After Putin visited Cuba on Friday, the Kremlin press service said the president had forgiven 90% of Cuba's unpaid Soviet-era debts, which totaled $32bn (£18.6bn) – a concession that now appears to be tied to the agreement to reopen the base.”

Though Putin’s actions in Cuba were most significant to the change in American policy, his dealings in other Latin Countries were quite bold as well. On his visit to Argentina, Putin executed an agreement with the nation’s president Cristina Fernandez to construct two nuclear power plants in the face of that country’s frigid relations with the United States as a result of American Hedge Fund managers demanding Argentina satisfy all of its debt. Furthermore, in Brazil, Putin executed a memorandum of understanding to commence development of nuclear power plants as well as a spent fuel storage facility. What is most humiliating for the United States in all this is that these agreements are being executed at a time in which America has been trying to force international co-operation to isolate Russia resulting from the political crisis in the Ukraine. Putin’s actions in Cuba, combined with other Latin countries, illustrates that not only is Russia far from isolated, it is planting its geopolitical footprint directly in America’s back yard. As the The UK Gaurdian article above states:

“During Putin's Latin American tour, he also signed agreements to establish positioning stations in Argentina, Brazil and Cuba for Glonass, Russia's answer to the United States' global positioning system (GPS). He also made a surprise stop to discuss placing a Glonass station in Nicaragua, where president Daniel Ortega called Putin's first visit to the country a "ray of light."

"The goal of Putin's visit to Cuba, Nicaragua and Argentina was to strengthen geopolitical connections with Latin America in response to the United States' attempts to isolate Russia," Alexei Pushkov, the chairman of the foreign affairs committee in Russia's parliament, tweeted after the trip.

Yet that alone is not the degree to which the Russians are making a strategic pivot to Latin and South America. At the BRICS summit the member nations of Brazil, Russia, India, China and South Africa agreed to dedicate over 100 billion dollars to start a Central Bank among the nations with 100 billion in reserves as well. The ultimate goal of this Central Bank is to de-leverage the BRICS nations from the U.S. dollar as the world’s reserve currency. This could pose a great threat to America’s position in the world.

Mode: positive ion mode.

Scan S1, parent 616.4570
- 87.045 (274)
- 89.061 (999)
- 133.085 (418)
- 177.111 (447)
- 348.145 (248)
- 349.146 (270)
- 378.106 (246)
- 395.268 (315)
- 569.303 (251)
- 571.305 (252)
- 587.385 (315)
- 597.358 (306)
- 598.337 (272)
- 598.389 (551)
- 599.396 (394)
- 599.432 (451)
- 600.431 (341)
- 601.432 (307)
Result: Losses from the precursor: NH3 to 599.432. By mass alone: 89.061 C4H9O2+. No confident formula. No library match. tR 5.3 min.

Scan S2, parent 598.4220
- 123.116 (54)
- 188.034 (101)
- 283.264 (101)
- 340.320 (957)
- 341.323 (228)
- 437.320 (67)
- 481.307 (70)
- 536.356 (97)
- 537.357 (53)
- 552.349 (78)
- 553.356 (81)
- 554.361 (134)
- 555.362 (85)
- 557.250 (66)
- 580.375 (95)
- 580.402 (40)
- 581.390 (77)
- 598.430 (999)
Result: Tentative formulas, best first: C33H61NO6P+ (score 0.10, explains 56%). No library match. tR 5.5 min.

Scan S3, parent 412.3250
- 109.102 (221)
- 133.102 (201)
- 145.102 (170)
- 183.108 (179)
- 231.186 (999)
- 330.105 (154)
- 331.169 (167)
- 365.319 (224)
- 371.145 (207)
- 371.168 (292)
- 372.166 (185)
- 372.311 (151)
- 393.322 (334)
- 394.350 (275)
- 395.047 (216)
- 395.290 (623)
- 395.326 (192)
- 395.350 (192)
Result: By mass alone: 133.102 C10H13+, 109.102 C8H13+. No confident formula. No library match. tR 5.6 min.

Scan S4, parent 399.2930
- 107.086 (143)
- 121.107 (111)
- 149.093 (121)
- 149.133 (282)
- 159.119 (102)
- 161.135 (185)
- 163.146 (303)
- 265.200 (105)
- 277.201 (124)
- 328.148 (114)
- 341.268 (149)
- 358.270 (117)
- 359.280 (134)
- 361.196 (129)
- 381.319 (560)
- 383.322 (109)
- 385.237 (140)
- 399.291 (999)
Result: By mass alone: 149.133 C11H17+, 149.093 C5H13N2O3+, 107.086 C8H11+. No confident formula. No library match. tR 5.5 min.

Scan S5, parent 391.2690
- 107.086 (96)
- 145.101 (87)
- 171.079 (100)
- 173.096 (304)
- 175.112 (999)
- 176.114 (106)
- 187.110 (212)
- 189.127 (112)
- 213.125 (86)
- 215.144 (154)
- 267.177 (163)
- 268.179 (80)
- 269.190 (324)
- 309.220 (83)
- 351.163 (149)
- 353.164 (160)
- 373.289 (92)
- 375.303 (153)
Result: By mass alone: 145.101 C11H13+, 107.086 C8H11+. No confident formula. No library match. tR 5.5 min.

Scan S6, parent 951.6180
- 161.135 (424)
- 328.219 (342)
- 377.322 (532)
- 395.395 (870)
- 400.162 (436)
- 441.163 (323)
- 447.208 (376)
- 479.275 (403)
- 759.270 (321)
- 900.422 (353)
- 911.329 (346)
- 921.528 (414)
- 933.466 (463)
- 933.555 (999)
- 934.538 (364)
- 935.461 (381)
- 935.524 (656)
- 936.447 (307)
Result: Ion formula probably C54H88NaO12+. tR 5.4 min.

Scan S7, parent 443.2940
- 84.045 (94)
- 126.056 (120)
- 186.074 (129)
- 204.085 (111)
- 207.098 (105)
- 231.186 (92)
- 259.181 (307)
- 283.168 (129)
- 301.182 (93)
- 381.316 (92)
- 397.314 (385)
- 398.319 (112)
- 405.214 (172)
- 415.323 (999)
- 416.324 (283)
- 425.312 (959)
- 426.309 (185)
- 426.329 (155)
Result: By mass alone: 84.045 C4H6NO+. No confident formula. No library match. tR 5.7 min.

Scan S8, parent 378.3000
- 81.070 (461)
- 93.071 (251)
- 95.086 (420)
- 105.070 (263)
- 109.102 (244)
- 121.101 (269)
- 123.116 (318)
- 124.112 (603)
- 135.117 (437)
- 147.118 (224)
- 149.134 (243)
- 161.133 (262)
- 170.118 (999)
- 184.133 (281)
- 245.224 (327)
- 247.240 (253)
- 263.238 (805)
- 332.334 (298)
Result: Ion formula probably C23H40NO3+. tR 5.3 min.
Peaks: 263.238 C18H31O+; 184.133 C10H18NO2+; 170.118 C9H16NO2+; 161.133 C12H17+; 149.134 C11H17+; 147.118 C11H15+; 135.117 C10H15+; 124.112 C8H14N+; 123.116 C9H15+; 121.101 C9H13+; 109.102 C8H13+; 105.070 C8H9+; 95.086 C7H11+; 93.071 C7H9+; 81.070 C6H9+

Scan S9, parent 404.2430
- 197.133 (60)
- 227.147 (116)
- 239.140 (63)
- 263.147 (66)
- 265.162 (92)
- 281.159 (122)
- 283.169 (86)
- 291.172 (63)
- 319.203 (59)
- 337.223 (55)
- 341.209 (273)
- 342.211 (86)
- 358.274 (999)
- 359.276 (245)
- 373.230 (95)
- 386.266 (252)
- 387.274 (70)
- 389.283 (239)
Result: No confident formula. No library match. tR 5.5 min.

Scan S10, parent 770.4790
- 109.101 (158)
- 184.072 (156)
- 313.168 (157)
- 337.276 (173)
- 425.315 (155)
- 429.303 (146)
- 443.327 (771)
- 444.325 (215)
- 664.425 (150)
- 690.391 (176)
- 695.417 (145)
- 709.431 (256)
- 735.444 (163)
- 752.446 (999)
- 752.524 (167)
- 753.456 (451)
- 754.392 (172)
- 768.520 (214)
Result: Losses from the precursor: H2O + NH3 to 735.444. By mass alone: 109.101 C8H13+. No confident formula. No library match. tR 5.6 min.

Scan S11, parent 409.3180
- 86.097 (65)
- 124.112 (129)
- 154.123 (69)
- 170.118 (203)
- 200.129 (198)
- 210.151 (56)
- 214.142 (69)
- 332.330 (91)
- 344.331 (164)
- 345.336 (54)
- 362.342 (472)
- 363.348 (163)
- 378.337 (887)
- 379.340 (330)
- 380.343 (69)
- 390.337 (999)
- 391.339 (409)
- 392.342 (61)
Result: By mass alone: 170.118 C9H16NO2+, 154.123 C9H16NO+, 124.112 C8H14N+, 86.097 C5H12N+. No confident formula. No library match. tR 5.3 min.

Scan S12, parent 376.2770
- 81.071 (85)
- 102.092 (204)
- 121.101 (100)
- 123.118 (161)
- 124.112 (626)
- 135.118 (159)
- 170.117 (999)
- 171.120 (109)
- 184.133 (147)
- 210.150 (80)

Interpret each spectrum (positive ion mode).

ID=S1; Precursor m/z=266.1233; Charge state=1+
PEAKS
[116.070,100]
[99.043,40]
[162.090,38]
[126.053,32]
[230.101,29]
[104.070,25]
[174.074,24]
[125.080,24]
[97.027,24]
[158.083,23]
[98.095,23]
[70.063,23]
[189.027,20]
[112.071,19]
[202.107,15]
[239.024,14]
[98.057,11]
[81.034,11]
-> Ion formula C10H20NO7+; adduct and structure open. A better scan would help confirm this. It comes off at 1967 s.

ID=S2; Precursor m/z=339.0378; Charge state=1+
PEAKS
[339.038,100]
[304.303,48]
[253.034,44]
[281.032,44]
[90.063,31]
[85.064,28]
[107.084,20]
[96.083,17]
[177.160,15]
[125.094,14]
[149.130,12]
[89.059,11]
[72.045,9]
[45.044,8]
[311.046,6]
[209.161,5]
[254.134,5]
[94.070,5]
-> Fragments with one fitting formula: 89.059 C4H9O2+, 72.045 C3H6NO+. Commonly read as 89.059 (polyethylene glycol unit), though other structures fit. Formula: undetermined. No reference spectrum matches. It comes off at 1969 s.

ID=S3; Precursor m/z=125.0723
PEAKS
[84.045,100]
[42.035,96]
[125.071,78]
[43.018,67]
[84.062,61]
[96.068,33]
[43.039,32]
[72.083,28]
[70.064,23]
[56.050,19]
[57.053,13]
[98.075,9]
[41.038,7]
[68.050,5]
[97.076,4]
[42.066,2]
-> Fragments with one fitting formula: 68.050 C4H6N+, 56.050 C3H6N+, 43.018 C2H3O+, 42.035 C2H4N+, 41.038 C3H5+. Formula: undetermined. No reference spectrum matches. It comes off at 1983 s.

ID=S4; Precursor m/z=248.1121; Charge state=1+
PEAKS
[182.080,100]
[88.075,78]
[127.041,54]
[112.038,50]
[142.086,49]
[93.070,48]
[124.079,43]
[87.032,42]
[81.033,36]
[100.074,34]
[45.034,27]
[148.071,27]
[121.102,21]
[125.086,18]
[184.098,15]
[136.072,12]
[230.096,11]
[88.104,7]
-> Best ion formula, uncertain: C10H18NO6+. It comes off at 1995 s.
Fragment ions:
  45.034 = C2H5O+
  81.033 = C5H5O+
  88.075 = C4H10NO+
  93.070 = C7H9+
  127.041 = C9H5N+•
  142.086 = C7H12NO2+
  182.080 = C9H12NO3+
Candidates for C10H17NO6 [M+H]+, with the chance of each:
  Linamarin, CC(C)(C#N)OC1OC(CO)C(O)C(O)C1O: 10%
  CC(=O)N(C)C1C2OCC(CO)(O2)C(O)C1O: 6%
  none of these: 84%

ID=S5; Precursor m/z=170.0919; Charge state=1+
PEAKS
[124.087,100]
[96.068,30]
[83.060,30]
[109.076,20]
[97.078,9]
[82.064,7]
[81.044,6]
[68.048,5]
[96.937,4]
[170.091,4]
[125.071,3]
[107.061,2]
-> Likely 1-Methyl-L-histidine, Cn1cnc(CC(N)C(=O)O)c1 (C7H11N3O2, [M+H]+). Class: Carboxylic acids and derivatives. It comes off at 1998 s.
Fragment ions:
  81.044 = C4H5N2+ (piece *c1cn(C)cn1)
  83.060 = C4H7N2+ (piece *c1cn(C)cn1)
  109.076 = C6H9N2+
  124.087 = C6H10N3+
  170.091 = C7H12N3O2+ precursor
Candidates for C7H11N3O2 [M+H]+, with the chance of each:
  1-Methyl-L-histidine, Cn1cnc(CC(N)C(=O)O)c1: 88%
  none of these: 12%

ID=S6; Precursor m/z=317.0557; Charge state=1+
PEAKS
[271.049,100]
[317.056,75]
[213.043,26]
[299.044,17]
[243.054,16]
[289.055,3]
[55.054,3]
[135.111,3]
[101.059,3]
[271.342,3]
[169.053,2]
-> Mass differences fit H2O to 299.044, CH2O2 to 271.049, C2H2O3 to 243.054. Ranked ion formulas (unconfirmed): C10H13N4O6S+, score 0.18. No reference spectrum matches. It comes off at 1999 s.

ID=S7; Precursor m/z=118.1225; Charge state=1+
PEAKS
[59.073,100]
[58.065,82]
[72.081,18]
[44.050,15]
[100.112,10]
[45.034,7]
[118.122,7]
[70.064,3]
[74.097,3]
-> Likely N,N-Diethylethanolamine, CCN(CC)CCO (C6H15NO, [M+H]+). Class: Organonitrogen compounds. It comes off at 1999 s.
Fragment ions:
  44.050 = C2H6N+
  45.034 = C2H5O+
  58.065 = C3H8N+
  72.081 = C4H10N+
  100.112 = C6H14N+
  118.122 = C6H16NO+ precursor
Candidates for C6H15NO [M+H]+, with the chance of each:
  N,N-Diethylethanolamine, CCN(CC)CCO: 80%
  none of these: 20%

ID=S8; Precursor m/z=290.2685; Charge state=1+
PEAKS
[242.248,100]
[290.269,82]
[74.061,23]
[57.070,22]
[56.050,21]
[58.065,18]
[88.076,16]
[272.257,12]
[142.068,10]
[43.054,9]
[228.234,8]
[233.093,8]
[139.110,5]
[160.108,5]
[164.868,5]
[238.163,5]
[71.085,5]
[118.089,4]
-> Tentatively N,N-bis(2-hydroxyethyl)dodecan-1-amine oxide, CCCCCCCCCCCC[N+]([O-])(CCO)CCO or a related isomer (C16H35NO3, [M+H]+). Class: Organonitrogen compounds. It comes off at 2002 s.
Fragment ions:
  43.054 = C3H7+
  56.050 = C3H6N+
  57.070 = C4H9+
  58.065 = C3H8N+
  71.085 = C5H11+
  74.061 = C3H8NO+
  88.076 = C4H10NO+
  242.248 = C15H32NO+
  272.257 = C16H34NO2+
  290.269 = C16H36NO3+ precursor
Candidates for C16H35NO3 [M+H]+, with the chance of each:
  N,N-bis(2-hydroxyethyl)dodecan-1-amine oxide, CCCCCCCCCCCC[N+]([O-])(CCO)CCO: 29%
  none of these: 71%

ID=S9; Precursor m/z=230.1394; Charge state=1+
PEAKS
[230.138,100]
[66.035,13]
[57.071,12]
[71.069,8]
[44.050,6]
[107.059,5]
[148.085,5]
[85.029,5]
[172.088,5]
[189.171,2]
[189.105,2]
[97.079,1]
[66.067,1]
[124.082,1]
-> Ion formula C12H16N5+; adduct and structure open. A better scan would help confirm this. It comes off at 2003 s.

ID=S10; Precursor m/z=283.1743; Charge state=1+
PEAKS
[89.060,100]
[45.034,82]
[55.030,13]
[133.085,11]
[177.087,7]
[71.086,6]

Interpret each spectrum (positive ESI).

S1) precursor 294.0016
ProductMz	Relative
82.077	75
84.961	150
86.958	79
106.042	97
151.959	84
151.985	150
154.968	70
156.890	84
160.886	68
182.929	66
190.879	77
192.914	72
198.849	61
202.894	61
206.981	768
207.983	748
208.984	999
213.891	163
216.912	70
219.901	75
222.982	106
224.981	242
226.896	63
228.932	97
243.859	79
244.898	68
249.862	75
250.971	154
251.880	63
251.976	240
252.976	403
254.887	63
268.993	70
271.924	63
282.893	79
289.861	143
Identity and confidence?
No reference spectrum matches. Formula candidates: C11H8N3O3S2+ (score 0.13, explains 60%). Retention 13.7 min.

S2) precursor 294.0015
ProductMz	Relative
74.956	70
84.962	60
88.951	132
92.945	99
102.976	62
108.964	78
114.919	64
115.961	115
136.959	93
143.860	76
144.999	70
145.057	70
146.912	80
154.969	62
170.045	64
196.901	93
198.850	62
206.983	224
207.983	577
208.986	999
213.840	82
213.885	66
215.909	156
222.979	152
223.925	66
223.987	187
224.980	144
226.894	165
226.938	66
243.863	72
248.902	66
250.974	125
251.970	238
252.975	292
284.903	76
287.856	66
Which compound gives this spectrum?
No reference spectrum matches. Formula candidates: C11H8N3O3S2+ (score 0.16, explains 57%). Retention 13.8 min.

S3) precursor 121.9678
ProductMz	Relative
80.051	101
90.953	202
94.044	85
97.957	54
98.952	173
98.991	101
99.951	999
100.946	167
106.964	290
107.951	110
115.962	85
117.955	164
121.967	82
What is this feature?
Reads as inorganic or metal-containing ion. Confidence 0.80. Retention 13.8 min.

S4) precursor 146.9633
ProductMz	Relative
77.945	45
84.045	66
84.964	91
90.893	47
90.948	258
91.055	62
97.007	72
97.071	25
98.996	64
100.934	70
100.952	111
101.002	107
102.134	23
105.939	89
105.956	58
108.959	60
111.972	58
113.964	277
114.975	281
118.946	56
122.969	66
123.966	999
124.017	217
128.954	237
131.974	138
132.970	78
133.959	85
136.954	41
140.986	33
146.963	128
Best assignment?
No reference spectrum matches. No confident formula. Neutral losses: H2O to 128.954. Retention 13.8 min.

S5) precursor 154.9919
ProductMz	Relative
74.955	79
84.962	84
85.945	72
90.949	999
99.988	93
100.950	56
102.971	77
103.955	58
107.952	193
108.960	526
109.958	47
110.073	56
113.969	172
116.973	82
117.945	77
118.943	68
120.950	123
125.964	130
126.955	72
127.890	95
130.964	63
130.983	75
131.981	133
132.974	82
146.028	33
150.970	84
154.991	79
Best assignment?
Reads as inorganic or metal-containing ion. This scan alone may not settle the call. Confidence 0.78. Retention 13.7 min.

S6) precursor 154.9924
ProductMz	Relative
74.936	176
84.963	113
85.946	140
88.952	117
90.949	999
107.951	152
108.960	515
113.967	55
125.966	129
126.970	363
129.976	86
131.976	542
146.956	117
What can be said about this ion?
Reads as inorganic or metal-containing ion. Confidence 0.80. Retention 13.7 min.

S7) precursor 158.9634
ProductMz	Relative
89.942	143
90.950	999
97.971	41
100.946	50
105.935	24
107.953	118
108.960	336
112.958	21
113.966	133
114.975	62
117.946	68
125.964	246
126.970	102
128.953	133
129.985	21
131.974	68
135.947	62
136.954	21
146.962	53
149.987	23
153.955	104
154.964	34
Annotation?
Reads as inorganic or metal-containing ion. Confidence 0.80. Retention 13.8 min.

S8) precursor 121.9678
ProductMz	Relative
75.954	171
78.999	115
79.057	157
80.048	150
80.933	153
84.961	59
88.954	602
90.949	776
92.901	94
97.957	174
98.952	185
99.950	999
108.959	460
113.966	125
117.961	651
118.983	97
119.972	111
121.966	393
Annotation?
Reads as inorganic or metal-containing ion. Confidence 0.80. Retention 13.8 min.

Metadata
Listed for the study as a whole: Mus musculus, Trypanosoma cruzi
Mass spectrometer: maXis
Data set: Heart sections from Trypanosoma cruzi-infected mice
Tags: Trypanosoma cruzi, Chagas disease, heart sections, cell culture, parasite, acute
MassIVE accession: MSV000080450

Compounded with Russia’s geopolitical pivot, China has now strongly entered the Latin nations with its plan to build a canal through Nicaragua to rival the Panama Canal. This move would also greatly challenge American hegemony in the region.

Contrary to popular belief, Obama’s change in Cuba policy is not an indication of his foreign policy brilliance; it is a product of America’s foreign policy desperation. The Russians have been making serious power moves in Latin and South America while American policies have been alienating countries like Argentina and Brazil. Over the weekend an embarkation of Democrat party Senators lead by Pat Leahy met with Raul Castro to ascertain how to improve relations with the two Countries. This is not the action of a United States negotiating from a position of strength, but the behavior of a nation trying to catch up with its geopolitical challenger, the Russians. As stated in a recent article on the trip in the New York Times entitled: “U.S. Lawmakers in Cuba for Three Day Visit,” Leahy said

"In the statement, Mr. Leahy’s office said the trip was intended to “seek clarity from Cubans on what they envision normalization to look like, going beyond past rote responses such as ‘end the embargo.’ ” The office said that the trip would “help develop a sense of what Cuba and the United States are prepared to do to make a constructive relationship possible.”

By Leahy’s own admission, the Cuban’s are calling the shots and the United States is being forced to play catch up. Now the Cubans are in the old Cold War position many third world countries found themselves in by being able to play the Russians against the Americans and ask one simple question: Which one of you is willing to offer more? It looks more and more like the Cold War all over again.